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ARS Home » Midwest Area » West Lafayette, Indiana » Crop Production and Pest Control Research » Research » Publications at this Location » Publication #408878

Research Project: Genetic and Molecular Mechanisms Underlying Plant-Insect Interactions in Cereal Crops

Location: Crop Production and Pest Control Research

Title: Tetraploid wheat (Triticum turgidum) lines from the United States as a source of Hessian fly (Mayetiola destructor) resistance

item Subramanyam, Subhashree

Submitted to: Journal of Applied Entomology
Publication Type: Peer Reviewed Journal
Publication Acceptance Date: 2/3/2024
Publication Date: 2/17/2024
Citation: Subramanyam, S.N. 2024. Tetraploid wheat (Triticum turgidum) lines from the United States as a source of Hessian fly (Mayetiola destructor) resistance. Journal of Applied Entomology.

Interpretive Summary: Hessian fly is a destructive pest of wheat causing severe damage to wheat production globally. New and novel sources of Hessian fly resistant cultivars are needed that can be used for native resistance and in breeding programs to develop robust insect-resistant wheat lines. In the current study, a total of 374 wheat cultivars from different regions within the United States were evaluated for resistance to Hessian fly. Three pasta wheat cultivars, one originating from North Dakota and 2 others from Minnesota showed resistance to multiple forms (technically called as ‘biotypes’) of Hessian fly when tested at 20°C. Although at higher temperatures of 30°C these three cultivars are unable to maintain their resistance to Hessian fly and are not suitable in regions with higher environmental temperatures, these three wheat lines can offer breeders additional sources of Hessian fly resistance for developing elite Hessian fly-resistant cultivars.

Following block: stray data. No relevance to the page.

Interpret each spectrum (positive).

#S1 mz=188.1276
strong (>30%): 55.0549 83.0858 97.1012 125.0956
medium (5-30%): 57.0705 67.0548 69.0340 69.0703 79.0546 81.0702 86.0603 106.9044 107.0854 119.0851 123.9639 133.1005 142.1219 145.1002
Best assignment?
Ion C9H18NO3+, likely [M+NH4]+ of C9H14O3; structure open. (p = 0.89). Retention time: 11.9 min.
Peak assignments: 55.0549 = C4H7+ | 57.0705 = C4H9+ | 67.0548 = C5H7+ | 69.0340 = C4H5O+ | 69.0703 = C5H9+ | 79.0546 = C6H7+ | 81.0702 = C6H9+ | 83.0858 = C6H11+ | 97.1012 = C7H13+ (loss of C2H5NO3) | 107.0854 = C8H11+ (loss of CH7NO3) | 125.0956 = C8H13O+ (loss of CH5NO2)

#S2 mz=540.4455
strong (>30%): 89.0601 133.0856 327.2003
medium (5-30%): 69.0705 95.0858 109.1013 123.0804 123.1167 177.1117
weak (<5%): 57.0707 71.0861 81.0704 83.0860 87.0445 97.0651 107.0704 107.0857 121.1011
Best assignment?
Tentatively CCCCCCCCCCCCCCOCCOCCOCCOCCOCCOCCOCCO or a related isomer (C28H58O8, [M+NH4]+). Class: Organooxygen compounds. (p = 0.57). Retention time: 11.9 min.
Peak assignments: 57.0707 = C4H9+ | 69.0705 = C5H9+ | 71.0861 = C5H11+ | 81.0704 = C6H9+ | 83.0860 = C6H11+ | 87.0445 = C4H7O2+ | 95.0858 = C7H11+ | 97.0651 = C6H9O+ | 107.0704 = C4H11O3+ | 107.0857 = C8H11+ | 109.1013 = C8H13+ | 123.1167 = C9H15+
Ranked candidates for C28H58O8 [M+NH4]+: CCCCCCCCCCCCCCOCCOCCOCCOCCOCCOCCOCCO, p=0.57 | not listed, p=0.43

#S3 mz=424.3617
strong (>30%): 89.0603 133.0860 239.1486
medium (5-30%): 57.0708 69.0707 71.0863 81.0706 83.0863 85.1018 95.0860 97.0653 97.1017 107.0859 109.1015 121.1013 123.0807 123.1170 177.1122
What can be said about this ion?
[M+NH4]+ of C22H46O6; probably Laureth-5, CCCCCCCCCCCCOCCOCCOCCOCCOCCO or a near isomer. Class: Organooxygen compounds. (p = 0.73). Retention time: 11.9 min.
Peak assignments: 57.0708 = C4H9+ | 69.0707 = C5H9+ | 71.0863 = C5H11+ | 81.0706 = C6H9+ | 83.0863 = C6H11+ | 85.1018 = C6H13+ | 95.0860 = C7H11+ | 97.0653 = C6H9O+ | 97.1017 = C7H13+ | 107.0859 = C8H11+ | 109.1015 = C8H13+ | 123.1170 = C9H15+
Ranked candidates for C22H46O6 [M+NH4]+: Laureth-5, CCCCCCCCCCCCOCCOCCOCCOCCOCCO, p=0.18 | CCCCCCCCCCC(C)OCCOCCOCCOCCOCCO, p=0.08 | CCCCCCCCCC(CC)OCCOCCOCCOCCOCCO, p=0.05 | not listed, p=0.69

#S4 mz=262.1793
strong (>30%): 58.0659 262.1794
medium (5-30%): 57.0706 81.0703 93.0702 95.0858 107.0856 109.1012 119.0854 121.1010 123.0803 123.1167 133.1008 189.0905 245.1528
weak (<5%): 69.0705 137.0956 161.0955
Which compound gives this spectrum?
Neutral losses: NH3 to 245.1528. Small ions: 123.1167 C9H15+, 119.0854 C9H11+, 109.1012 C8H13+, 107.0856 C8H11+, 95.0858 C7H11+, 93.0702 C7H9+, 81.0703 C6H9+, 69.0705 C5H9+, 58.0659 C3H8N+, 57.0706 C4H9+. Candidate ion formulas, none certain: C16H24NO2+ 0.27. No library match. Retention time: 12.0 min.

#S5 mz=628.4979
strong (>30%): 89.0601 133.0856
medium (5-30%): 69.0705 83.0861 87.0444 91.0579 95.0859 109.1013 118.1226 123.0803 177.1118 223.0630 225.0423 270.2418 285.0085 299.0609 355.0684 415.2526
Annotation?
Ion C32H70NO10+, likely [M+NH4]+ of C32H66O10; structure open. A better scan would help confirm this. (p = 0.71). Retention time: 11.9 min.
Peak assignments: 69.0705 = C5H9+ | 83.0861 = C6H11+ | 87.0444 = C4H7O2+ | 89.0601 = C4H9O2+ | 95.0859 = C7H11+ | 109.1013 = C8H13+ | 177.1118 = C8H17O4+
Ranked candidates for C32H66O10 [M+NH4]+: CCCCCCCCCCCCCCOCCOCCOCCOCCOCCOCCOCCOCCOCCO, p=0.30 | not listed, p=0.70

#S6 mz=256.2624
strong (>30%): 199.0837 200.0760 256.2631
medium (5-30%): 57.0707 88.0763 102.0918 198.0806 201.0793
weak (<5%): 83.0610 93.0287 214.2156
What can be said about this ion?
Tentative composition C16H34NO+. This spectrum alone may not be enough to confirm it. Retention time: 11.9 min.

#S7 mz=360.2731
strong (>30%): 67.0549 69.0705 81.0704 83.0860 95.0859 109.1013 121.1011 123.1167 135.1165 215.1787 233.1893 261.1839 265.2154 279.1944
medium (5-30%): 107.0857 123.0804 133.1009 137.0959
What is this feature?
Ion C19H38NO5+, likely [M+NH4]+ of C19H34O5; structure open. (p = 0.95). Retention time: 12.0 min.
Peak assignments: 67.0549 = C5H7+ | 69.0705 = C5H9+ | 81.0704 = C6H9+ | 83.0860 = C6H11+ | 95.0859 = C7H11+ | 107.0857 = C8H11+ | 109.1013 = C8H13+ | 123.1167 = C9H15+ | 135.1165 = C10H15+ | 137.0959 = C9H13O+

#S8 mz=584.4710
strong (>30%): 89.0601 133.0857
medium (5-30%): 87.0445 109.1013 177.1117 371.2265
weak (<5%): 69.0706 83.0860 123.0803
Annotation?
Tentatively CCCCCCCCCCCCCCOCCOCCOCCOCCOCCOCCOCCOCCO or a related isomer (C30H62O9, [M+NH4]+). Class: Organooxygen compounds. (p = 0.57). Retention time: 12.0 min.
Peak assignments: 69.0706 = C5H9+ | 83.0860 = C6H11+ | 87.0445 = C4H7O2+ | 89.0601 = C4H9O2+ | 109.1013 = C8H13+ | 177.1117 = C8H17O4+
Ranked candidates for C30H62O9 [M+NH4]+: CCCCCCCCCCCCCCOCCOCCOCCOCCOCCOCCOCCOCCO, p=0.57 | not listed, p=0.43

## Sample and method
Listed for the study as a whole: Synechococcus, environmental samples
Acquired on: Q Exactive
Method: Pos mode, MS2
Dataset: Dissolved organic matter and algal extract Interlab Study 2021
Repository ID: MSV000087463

Technical Abstract: Deploying resistant wheat cultivars is the most economical and environmental-friendly strategy to manage the devastating effects of the dipteran pest, Hessian fly (Hf; Mayetiola destructor). Currently, 37 Hf resistance genes have been identified to combat the 18 Hf genotypes documented so far. However, the Hf populations adapt rapidly to overcome the newly deployed resistance genes within a few years of release resulting in development of virulent Hf biotypes and breakdown of plant resistance. Identification of new and novel sources of resistance offers breeders additional resources that can be included in the breeding programs to develop elite Hf-resistant cultivars. In the current study, we screened 374 wheat (tetraploid and hexaploid) accessions originating from different regions of United States and identified three tetraploid pasta wheat lines, one originating from North Dakota (PI 639869) and two from Minnesota (PI 352398 and CItr 15710) exhibiting =95% resistance to Hf biotype L at 20°C. Further, the wheat cultivar PI 352398 showed 100% resistance to six additional Hf genotypes including biotypes B, C, D, O, GP and vH13. The lines PI 639869 and CItr 15710 also showed >70 % resistance with most biotypes, except against biotype GP with the former and biotype B with the latter. Interestingly, a few plants from these two cultivars exhibited tolerance to these biotypes where the plants showed normal growth but harbored white, live larvae and showed cell permeability that was intermediate in levels between Hf-infested resistant and susceptible wheat. Additionally, none of the three resistant wheat cultivars were resistant to Hf biotype L at 30°C indicating a temperature-dependent breakdown of resistance and are therefore not suitable for geographical regions with higher environmental temperatures. Taken together, these three wheat lines represent additional sources of Hf resistance that can be leveraged by breeders for developing durable elite lines.